Truth is always consistent with itself, and needs nothing to help it out. It is always near at hand, and sits upon our lips, and is ready to drop out before we are aware; whereas a lie is troublesome, and sets a man's invention upon the rack; and one trick needs a great many more to make it good.

Modern invention has banished the spinning-wheel, and the same law of progress makes the woman of today a different woman from her grandmother.

There is no less invention in aptly applying a thought found in a book, than in being the first author of the thought.

One minute gives invention to destroy; what to rebuild a whole age employ.

One might think that the money value of an invention constitutes its reward to the man who loves his work. But, speaking for myself, I can honestly say that this is not so. I continue to find my greatest pleasure, and so my reward, in the work that precedes what the world calls success.

His eloquent tongue so well seconds his fertile invention that no one speaks better when suddenly called forth. His attention never languishes; his mind is always before his words; his memory has all its stock so turned into ready money that, without hesitation or delay, it supplies whatever the occasion may require.

Significant inventions are not mere accidents... Happenstance usually plays a part, to be sure, but there is much more to invention than the popular notion of a bolt out of the blue. Knowledge in depth and in breadth are virtual prerequisites. Unless the mind is thoroughly changed beforehand, the proverbial spark of genius, if it should manifest itself, probably will find nothing to ignite.

Television is an invention that permits you to be entertained in your living room by people you wouldn't have in your home.

The children who go to bed hungry in a Harlem slum or a West Virginia mining town are not being deprived because no food can be found to give them; they are going to bed hungry because, despite all our miracles of invention and production, we have not yet found a way to make necessities of life available to all of our citizens - including those whose failure is not lack of personal industry or initiative, but only an unwise choice of parents.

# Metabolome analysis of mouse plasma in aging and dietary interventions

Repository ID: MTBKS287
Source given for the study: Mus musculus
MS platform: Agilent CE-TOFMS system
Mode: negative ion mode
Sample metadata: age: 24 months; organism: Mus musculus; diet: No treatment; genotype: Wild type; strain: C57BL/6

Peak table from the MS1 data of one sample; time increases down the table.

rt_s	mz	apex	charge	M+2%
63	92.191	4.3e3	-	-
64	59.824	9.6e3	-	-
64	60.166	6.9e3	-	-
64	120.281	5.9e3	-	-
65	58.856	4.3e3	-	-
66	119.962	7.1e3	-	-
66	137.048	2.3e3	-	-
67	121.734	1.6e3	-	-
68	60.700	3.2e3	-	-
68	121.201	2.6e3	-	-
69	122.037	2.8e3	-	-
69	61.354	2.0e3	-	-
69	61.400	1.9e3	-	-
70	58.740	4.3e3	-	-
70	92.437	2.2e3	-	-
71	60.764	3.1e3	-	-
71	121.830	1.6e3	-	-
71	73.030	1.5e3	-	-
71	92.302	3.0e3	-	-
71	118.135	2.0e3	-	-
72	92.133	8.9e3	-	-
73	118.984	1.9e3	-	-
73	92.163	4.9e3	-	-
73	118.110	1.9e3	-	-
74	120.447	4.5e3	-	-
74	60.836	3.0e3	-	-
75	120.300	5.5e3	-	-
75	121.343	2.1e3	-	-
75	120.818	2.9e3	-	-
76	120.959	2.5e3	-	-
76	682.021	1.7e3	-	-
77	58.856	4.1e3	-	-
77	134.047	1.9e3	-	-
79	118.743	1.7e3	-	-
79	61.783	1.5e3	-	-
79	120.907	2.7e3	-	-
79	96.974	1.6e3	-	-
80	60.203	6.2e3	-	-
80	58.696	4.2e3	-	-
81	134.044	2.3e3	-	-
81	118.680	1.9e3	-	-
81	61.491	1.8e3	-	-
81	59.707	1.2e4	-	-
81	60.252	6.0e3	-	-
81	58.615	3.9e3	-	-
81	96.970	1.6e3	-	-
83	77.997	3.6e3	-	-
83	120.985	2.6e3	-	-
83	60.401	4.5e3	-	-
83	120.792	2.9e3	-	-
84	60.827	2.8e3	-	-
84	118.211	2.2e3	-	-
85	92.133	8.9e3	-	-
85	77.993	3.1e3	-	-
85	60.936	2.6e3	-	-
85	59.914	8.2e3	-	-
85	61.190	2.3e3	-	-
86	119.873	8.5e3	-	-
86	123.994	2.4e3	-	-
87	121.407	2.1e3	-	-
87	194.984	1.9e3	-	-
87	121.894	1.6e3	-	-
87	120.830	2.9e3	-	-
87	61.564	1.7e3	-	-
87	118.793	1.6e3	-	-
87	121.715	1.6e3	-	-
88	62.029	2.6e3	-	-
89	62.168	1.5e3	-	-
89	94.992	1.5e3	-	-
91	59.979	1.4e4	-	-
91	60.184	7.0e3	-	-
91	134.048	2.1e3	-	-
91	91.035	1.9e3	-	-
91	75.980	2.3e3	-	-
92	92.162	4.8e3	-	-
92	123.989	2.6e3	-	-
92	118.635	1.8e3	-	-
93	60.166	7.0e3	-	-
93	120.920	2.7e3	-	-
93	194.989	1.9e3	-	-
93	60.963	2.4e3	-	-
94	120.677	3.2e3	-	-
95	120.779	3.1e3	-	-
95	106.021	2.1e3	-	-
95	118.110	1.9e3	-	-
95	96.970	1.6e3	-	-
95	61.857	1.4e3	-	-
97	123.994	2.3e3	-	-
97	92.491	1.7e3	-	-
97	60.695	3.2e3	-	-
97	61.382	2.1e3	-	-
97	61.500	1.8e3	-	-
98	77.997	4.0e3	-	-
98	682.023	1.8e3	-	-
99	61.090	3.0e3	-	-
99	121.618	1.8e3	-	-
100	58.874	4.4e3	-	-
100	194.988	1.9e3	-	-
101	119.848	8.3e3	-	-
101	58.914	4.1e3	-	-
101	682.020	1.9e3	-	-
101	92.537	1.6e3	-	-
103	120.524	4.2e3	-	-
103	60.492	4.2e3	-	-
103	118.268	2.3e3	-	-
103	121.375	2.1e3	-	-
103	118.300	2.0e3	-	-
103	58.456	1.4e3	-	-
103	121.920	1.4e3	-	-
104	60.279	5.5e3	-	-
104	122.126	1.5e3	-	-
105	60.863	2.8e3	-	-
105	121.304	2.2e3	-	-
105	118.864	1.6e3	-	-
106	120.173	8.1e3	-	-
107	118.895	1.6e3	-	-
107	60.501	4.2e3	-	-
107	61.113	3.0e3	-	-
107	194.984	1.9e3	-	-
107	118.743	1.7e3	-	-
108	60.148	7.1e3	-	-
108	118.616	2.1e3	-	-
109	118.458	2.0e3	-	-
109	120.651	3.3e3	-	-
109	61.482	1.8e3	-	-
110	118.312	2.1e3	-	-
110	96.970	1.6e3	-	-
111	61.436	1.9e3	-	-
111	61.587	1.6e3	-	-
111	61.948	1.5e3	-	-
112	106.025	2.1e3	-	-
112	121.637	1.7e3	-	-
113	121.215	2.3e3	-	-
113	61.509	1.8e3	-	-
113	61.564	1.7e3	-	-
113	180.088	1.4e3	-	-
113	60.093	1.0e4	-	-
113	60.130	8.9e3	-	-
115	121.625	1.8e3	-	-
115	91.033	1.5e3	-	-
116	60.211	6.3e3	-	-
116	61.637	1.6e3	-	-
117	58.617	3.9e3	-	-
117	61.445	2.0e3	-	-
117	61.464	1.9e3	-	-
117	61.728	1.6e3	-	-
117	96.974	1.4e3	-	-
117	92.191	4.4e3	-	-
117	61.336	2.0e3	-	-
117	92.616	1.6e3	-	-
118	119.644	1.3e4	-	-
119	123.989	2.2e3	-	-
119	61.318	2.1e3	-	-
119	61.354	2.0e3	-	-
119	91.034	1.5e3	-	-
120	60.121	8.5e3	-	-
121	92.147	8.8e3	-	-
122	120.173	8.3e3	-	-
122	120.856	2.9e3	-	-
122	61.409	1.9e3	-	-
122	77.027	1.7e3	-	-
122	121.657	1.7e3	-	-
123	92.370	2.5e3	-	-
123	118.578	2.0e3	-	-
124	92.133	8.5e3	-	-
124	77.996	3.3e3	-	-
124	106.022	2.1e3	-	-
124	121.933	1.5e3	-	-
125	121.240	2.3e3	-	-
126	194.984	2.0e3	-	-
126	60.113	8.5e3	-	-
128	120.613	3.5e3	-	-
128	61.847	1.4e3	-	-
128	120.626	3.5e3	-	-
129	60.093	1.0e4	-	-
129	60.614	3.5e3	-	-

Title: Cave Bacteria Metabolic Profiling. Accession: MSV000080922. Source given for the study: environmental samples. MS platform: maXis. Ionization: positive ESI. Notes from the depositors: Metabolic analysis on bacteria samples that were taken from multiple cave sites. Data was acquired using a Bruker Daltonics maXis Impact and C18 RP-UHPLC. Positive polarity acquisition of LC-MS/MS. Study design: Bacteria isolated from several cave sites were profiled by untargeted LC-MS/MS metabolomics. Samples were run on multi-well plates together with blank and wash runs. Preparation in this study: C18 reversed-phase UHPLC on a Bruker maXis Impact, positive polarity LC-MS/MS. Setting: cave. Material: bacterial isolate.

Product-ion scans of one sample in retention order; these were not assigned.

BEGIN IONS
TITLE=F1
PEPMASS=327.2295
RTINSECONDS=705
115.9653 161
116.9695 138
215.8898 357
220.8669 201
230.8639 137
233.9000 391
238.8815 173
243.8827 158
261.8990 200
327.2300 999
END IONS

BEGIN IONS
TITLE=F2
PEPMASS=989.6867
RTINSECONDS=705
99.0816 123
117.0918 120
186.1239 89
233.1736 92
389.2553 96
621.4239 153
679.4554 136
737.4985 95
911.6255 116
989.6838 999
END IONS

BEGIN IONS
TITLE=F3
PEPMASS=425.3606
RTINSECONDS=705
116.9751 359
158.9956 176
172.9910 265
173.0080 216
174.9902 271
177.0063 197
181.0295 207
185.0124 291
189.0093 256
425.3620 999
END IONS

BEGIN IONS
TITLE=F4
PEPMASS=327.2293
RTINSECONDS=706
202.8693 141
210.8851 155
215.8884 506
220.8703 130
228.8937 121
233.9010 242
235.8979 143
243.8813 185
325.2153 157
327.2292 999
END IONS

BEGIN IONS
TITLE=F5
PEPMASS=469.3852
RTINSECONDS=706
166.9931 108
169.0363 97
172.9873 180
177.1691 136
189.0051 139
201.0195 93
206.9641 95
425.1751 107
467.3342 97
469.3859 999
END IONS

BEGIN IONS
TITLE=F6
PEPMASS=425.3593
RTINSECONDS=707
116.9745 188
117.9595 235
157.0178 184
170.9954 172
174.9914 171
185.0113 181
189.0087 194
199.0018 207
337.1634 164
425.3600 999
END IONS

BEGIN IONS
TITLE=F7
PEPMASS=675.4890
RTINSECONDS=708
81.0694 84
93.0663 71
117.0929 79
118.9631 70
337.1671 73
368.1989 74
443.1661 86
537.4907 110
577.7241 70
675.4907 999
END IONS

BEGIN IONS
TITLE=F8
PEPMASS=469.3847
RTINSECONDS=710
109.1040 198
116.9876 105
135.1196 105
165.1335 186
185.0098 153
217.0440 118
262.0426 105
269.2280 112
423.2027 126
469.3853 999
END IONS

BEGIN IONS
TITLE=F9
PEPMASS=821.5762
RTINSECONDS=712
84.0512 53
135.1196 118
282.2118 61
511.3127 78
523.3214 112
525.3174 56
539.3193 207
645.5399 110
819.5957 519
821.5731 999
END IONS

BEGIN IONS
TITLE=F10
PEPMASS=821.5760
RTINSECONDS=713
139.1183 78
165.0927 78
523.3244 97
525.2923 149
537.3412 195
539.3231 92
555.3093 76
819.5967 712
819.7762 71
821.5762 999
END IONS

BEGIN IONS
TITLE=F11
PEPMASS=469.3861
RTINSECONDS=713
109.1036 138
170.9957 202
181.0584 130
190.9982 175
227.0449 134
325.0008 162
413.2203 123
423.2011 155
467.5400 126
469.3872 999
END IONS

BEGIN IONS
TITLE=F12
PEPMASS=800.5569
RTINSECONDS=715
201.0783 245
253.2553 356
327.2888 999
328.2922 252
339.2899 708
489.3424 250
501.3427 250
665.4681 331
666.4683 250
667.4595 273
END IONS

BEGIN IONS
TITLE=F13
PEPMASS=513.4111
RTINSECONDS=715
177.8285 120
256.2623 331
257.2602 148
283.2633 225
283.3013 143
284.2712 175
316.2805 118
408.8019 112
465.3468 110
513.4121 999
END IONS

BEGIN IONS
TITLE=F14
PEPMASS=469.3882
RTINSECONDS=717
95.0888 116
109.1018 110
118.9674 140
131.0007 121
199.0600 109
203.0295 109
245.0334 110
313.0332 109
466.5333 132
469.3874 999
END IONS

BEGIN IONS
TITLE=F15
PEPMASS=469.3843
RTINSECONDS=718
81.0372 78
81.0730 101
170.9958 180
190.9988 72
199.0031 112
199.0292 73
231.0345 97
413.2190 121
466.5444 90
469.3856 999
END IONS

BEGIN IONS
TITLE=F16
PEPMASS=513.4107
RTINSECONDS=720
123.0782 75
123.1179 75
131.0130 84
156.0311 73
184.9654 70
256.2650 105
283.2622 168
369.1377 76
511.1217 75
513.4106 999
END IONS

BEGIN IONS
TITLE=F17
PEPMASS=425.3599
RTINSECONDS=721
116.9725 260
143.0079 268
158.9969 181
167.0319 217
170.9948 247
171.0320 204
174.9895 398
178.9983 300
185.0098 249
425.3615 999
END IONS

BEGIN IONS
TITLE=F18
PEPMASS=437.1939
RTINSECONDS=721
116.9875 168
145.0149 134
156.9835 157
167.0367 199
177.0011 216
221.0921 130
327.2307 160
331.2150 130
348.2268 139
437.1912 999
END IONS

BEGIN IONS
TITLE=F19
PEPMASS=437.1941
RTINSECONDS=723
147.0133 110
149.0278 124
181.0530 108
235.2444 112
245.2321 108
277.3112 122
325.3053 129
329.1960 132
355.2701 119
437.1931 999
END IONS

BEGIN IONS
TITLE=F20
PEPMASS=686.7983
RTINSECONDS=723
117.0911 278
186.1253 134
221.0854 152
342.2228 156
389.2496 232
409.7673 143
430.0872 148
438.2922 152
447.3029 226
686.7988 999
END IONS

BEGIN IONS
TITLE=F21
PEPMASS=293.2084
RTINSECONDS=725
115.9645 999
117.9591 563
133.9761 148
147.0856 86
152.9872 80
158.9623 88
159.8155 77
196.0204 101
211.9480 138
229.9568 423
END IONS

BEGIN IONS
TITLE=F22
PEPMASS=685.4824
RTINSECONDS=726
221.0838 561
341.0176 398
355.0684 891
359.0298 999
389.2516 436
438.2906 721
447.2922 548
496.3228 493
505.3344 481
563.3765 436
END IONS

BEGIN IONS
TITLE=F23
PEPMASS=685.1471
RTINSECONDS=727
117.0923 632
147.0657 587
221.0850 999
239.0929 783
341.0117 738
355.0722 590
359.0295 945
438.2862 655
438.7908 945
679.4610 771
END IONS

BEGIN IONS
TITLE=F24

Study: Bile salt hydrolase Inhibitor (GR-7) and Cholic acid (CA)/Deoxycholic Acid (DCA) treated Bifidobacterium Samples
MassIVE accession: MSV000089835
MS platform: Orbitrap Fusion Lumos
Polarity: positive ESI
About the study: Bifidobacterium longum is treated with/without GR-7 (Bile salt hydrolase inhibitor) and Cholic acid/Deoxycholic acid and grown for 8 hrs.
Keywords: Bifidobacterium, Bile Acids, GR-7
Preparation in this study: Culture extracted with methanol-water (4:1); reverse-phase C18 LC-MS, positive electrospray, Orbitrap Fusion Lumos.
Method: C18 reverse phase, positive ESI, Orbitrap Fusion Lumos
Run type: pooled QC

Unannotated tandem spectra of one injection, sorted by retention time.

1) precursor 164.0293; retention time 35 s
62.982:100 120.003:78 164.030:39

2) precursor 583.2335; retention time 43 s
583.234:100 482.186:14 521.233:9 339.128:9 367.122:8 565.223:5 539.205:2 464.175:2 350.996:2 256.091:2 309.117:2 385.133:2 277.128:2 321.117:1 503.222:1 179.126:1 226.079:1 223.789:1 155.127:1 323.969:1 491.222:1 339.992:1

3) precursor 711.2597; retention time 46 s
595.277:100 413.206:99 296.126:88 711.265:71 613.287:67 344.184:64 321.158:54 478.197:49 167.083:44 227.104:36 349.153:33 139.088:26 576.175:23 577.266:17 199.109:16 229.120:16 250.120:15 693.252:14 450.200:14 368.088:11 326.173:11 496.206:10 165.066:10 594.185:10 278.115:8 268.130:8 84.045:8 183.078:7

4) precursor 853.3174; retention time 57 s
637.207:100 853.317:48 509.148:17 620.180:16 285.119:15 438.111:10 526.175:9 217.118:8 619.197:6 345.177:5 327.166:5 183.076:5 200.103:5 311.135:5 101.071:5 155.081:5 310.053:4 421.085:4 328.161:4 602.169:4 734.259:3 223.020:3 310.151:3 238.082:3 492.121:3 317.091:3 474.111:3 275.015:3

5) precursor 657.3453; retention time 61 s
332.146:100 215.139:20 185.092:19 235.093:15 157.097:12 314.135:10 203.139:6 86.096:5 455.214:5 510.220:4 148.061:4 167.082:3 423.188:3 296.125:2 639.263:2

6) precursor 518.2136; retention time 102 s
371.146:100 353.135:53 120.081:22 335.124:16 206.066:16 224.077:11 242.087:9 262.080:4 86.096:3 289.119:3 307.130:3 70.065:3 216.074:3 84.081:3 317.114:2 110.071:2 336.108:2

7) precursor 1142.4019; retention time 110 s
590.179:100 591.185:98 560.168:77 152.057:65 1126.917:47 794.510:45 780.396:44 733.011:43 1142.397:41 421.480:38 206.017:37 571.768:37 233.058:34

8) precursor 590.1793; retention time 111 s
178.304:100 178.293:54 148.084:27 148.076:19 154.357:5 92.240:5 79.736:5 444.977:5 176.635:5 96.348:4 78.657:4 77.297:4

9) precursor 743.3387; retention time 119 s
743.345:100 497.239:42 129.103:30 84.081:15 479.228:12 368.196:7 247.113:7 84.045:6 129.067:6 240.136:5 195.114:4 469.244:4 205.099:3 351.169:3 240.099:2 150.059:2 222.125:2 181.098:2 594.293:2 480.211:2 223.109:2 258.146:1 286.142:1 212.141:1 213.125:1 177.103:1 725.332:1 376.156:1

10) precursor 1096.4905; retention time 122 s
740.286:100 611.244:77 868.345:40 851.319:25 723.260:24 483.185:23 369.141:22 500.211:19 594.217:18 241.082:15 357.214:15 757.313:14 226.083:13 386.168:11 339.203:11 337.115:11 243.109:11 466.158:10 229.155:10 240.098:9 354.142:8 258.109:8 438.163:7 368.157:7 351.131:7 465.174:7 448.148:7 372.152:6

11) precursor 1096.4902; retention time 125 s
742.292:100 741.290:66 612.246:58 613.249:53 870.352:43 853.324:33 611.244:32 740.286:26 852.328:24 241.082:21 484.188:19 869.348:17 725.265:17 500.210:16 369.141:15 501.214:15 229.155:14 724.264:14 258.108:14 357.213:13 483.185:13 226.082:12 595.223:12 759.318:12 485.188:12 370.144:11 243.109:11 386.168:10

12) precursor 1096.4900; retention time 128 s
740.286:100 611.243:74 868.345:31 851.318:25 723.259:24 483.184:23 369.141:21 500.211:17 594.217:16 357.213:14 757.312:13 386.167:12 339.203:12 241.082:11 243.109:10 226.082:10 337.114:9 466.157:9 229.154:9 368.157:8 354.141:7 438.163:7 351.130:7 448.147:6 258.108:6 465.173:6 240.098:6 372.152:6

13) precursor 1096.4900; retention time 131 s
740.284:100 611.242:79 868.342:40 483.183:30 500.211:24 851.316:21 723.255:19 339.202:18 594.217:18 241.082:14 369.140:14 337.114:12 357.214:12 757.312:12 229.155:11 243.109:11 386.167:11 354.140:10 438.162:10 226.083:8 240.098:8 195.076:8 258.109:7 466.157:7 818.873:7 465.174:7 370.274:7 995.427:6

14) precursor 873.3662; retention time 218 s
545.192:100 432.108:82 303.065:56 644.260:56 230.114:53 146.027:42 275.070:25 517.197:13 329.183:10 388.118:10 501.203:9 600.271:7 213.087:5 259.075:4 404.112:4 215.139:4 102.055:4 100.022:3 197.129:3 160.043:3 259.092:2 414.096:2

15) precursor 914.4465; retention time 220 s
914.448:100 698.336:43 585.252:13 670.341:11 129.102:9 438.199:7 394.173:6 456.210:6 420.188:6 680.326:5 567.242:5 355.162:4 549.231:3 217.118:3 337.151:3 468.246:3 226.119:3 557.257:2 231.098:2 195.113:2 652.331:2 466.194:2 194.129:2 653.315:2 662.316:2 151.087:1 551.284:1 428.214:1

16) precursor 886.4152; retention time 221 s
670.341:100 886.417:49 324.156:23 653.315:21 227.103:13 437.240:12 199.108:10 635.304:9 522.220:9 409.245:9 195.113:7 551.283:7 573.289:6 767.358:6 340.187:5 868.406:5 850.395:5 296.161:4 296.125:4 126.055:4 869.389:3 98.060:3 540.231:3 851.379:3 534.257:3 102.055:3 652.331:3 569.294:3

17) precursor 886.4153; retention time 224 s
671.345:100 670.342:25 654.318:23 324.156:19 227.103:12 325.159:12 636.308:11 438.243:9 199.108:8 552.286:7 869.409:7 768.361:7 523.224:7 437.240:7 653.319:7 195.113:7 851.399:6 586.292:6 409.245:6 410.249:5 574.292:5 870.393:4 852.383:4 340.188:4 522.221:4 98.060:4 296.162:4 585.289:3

Whatever therefore is consequent to a tie of war, where every man is enemy to every man; the same is consequent to the time, wherein men live without other security, than what their own strength, and their own invention shall furnish them withal. In such a condition, there is no place for industry; because the fruit thereof is uncertain: and consequently no culture of the earth; no navigation, nor use of commodities that may be imported by sea; no commodious building; no instruments of moving, and removing, such things as require much force; no knowledge of the face of the earth; no account of time; no arts; no letters; no society; and which is worst of all, continual fear, and danger of violent death; and the life of man, solitary, poor, nasty, brutish, and short.

The essence of poetry is invention; such invention as, by producing something unexpected, surprises and delights.

Next to invention is the owner of interpreting invention; next to beauty, the power of appreciating beauty.

Destiny is an invention of the cowardly and the resigned.

The more we can squeeze out of nature by invention and discoveries and improved organization of labour, the more uncertain our existence seems to be. It's not we who lord it over things, it seems, but thinks which lord it over us.

To create consists precisely in not making unclear combinations and in making those which are useful and which are only a small minority. Invention is discernment, choice. If not a brute algorithm, then it must be a heuristic that guides us to a fruitful combination. What is the heuristic?

Probably no invention came more easily to man than when he thought up heaven.

It is said to have been reported to one of the Roman emperors, as a piece of good news, that one of his subjects had invented a process for manufacturing unbreakable glass. The emperor gave orders that the inventor should be put to death and the records of his invention should be destroyed. If the invention had been put on the market, the manufacturers of regular glass would have been put out of business; there would have been unemployment that would have caused political unrest, and perhaps revolution.

No amount of skillful invention can replace the essential element of imagination.

Invention in language should no more be discouraged than should invention in mechanics. Grammar is the grave of letters.

No invention could ever take the hard work out of creating - out of good writing, painting, composing, inventing, etc. The economy of the spirit is incurably an economy of scarcity. An affluent society might be able to dispense with the ethic of work in its everyday life, but to attain any sort of excellence it will have to implant implacable taskmasters in the breasts of its people. Indeed, without the disciple of the creative effort the affluent society will be without stability. It might have to become a creative society in order to survive.